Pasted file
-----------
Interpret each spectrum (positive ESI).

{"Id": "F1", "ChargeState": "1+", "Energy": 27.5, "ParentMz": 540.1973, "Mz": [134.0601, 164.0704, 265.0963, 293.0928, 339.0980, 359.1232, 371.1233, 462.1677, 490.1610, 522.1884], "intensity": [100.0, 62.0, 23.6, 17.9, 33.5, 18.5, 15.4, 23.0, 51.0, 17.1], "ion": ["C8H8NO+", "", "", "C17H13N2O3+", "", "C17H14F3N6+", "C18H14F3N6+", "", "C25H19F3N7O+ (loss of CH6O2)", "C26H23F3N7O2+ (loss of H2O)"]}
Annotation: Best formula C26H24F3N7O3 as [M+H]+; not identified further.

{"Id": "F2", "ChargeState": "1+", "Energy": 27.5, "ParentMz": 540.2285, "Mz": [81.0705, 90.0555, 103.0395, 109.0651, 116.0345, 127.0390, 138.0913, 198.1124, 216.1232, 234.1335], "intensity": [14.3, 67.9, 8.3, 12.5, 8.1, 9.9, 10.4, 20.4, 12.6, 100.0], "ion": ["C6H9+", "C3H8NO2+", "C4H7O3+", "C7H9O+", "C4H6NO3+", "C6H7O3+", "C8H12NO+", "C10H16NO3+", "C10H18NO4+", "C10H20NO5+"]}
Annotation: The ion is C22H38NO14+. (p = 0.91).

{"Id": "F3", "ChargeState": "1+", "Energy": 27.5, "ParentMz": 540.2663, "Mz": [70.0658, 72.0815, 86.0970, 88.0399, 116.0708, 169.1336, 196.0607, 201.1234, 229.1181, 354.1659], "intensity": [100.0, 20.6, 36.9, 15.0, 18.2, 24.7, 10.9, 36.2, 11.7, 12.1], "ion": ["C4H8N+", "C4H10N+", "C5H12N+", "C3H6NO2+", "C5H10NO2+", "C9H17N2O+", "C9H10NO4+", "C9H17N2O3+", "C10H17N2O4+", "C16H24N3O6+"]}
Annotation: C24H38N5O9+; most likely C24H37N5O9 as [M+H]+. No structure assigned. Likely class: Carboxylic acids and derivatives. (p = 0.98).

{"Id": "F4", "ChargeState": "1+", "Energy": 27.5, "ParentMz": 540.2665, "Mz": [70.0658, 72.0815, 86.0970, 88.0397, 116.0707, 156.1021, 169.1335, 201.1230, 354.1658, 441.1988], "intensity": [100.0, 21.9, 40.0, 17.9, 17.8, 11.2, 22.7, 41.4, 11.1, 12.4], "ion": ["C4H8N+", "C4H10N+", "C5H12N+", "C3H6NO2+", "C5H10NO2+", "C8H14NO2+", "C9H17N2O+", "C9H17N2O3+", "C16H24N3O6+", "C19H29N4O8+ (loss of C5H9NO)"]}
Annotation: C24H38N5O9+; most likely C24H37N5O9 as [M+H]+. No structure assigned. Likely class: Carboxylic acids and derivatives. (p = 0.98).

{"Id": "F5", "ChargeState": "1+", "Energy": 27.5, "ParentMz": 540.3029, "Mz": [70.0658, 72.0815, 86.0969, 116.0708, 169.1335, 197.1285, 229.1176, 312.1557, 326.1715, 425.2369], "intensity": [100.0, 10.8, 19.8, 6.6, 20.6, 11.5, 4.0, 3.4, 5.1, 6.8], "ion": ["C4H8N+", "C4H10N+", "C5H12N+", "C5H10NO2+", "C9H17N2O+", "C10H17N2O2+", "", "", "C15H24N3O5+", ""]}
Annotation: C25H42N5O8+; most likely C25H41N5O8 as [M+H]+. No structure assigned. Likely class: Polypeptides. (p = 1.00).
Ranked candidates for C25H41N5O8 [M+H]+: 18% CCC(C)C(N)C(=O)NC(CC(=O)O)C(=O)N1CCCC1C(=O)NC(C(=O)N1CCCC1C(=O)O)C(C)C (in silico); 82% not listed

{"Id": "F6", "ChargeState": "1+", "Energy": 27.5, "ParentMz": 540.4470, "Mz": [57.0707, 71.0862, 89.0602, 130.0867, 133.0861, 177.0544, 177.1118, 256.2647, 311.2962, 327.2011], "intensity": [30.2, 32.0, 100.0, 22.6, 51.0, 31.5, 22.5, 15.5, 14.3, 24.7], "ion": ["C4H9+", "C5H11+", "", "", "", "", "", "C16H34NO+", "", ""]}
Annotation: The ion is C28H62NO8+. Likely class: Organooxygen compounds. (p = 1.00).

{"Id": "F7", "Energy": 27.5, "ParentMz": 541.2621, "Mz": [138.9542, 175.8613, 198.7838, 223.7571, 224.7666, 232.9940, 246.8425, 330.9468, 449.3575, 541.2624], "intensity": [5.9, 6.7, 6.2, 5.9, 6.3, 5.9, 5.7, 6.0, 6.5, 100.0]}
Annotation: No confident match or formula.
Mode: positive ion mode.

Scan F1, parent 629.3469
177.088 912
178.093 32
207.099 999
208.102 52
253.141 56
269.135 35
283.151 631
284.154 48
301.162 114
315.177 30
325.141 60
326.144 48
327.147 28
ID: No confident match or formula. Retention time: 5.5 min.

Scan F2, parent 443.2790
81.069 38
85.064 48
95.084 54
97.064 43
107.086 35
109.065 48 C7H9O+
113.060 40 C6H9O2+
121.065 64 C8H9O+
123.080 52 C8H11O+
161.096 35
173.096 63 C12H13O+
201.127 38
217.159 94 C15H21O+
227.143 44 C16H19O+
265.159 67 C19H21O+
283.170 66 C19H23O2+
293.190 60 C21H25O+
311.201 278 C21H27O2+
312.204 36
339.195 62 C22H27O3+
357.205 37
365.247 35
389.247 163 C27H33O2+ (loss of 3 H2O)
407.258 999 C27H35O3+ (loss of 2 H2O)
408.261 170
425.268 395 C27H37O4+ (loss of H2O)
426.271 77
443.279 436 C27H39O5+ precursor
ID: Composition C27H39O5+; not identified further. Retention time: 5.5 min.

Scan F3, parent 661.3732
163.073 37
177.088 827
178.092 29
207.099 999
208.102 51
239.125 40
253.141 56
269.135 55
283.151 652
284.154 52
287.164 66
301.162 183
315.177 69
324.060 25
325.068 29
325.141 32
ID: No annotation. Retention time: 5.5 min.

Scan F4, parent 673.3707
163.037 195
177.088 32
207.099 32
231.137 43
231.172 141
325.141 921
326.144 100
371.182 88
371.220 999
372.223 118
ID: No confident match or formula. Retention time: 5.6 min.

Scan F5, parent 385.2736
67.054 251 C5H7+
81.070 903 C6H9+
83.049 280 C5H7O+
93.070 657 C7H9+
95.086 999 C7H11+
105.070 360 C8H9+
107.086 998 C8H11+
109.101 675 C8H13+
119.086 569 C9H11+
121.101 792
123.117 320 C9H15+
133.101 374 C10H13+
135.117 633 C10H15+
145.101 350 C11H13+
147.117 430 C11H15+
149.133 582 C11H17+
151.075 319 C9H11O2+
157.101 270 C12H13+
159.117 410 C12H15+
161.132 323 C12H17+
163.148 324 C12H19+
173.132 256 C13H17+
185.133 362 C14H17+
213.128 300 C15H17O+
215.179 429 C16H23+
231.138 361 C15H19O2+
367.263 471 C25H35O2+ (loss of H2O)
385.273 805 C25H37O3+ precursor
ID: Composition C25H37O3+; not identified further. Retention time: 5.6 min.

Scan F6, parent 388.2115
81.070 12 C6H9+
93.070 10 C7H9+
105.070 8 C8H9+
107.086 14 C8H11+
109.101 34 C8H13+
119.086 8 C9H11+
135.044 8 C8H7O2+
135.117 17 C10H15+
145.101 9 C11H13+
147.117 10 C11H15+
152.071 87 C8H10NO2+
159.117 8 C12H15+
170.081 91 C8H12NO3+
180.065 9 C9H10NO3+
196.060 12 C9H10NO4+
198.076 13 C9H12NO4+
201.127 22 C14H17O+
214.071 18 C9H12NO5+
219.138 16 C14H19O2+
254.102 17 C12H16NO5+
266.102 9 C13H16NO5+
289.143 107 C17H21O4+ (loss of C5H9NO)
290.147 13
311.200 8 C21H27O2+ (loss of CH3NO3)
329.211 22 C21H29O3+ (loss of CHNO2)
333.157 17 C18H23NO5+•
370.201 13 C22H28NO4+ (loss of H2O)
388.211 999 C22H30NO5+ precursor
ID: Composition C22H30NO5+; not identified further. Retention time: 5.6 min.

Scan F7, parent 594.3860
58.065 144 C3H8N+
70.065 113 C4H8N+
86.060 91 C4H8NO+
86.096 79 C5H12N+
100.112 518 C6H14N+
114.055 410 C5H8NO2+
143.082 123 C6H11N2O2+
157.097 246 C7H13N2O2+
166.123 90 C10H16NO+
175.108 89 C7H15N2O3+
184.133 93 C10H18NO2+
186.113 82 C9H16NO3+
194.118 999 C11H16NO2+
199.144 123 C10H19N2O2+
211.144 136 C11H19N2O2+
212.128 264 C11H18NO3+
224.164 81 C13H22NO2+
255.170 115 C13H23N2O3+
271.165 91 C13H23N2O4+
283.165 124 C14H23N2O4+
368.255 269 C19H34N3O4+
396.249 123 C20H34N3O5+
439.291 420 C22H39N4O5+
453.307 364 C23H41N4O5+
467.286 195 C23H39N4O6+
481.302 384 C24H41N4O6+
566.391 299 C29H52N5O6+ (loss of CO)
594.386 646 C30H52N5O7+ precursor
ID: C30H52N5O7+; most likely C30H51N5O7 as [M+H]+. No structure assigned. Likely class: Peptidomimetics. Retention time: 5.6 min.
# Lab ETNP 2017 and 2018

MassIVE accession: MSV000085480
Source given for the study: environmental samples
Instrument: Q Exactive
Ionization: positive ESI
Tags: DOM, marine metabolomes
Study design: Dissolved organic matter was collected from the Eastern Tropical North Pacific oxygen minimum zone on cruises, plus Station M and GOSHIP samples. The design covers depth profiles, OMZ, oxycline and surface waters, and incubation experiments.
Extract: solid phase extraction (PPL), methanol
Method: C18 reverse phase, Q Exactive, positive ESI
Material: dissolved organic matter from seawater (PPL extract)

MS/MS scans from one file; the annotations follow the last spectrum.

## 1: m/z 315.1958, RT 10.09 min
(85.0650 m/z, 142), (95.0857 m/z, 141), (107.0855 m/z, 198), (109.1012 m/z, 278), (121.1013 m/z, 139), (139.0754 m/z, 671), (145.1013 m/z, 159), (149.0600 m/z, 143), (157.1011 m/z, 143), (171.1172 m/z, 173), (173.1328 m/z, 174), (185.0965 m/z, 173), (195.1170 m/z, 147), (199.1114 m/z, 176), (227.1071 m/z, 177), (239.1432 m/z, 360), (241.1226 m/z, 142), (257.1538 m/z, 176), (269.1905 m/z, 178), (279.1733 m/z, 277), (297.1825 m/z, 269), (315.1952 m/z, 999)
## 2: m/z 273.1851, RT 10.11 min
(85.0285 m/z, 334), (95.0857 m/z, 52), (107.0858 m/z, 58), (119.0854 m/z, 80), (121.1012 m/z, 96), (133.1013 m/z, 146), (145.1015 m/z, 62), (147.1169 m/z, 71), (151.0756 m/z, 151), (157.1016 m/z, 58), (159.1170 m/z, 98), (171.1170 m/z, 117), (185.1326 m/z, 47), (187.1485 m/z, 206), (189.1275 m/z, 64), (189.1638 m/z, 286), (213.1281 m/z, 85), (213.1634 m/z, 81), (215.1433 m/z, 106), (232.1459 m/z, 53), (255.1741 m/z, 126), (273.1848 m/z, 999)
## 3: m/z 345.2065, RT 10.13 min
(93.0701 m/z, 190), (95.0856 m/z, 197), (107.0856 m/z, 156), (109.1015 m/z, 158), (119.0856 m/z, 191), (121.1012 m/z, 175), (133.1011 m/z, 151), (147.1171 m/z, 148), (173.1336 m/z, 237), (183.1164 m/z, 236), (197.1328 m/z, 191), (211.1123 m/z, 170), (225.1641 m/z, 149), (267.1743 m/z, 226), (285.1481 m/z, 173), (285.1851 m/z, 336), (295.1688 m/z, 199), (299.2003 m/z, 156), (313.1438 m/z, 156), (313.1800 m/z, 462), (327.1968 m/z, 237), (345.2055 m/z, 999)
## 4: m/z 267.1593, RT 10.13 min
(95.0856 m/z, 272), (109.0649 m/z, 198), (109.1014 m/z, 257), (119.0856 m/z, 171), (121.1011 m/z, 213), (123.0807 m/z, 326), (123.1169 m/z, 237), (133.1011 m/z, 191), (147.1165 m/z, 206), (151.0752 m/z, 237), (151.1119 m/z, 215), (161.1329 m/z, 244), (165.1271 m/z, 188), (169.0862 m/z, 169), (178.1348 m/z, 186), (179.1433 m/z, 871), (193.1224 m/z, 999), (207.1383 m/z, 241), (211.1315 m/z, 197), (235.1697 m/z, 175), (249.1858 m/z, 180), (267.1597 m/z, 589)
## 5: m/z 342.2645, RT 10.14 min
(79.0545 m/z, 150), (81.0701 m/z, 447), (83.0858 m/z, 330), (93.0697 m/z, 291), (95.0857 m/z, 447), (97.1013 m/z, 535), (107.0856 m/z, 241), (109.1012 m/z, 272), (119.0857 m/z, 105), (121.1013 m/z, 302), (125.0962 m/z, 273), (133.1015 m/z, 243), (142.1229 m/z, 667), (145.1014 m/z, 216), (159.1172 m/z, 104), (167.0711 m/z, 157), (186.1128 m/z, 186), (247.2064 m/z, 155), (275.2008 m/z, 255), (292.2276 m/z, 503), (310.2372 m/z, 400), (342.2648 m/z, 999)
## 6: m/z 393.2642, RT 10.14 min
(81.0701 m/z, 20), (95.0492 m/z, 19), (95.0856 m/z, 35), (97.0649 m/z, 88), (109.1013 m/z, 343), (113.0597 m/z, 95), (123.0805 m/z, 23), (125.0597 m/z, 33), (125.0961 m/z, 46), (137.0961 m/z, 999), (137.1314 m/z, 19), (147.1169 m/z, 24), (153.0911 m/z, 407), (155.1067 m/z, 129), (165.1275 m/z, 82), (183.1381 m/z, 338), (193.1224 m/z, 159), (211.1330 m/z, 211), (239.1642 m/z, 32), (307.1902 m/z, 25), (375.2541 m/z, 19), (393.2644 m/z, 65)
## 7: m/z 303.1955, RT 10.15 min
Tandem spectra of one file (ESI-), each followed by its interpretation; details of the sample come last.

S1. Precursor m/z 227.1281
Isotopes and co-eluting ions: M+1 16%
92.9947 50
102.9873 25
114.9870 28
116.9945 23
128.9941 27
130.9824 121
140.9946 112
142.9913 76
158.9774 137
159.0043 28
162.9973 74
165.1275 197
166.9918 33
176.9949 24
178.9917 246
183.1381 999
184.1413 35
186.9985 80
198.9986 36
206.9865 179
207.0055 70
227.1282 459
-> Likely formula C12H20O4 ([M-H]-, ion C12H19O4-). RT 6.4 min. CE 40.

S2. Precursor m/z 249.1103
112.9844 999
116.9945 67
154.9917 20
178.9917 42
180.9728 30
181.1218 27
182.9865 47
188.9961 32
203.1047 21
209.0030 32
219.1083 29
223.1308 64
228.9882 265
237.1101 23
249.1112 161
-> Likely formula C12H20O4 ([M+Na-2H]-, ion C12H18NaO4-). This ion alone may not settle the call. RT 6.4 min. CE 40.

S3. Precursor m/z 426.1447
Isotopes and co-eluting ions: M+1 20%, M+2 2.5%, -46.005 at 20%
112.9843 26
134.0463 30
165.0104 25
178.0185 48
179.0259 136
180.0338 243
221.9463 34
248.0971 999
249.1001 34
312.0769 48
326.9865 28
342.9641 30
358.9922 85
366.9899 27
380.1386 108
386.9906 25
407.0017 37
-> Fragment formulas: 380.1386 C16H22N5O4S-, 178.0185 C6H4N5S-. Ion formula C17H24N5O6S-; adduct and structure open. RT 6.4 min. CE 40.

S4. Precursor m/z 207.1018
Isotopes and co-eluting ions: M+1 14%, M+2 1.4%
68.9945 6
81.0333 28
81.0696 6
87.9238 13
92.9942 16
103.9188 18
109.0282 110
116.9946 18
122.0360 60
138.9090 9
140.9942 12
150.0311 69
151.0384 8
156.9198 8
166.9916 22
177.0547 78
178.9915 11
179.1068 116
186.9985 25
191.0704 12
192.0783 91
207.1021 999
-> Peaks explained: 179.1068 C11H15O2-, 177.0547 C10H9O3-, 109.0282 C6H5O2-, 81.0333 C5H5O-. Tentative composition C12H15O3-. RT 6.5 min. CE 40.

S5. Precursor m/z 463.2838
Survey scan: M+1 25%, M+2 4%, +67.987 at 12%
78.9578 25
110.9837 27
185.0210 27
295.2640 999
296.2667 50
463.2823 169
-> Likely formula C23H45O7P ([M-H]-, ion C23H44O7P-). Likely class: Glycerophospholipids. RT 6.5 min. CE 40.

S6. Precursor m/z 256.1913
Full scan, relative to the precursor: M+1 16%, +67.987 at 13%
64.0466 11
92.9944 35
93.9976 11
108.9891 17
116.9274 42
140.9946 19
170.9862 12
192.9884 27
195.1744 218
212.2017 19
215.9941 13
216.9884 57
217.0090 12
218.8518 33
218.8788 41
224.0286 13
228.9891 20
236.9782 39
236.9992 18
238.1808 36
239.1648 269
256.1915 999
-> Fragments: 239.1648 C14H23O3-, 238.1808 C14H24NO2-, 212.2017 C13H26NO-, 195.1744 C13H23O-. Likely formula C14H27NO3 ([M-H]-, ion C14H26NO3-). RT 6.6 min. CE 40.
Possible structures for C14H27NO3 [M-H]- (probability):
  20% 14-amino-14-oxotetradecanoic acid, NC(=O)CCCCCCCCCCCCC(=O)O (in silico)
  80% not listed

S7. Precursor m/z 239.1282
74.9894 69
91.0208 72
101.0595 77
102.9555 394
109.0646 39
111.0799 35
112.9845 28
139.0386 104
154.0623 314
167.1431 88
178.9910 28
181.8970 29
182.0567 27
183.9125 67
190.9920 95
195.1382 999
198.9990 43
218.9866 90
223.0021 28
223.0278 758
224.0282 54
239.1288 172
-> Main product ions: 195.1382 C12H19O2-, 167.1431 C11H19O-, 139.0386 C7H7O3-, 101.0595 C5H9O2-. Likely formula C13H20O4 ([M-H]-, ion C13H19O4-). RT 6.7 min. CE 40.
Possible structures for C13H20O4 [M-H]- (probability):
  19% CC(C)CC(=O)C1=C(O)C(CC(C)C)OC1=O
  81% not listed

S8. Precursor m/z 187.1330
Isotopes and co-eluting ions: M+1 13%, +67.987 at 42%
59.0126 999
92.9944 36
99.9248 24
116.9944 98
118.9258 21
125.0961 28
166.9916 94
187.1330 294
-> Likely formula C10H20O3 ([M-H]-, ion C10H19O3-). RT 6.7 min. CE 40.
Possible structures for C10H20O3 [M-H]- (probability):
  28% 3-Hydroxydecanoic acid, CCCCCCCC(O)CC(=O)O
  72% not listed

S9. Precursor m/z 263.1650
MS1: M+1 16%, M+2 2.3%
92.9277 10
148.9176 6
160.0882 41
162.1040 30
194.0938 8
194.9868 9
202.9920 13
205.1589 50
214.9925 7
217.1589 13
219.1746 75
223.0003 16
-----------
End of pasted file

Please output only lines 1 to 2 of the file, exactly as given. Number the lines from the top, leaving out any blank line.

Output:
Interpret each spectrum (positive ESI).

{"Id": "F1", "ChargeState": "1+", "Energy": 27.5, "ParentMz": 540.1973, "Mz": [134.0601, 164.0704, 265.0963, 293.0928, 339.0980, 359.1232, 371.1233, 462.1677, 490.1610, 522.1884], "intensity": [100.0, 62.0, 23.6, 17.9, 33.5, 18.5, 15.4, 23.0, 51.0, 17.1], "ion": ["C8H8NO+", "", "", "C17H13N2O3+", "", "C17H14F3N6+", "C18H14F3N6+", "", "C25H19F3N7O+ (loss of CH6O2)", "C26H23F3N7O2+ (loss of H2O)"]}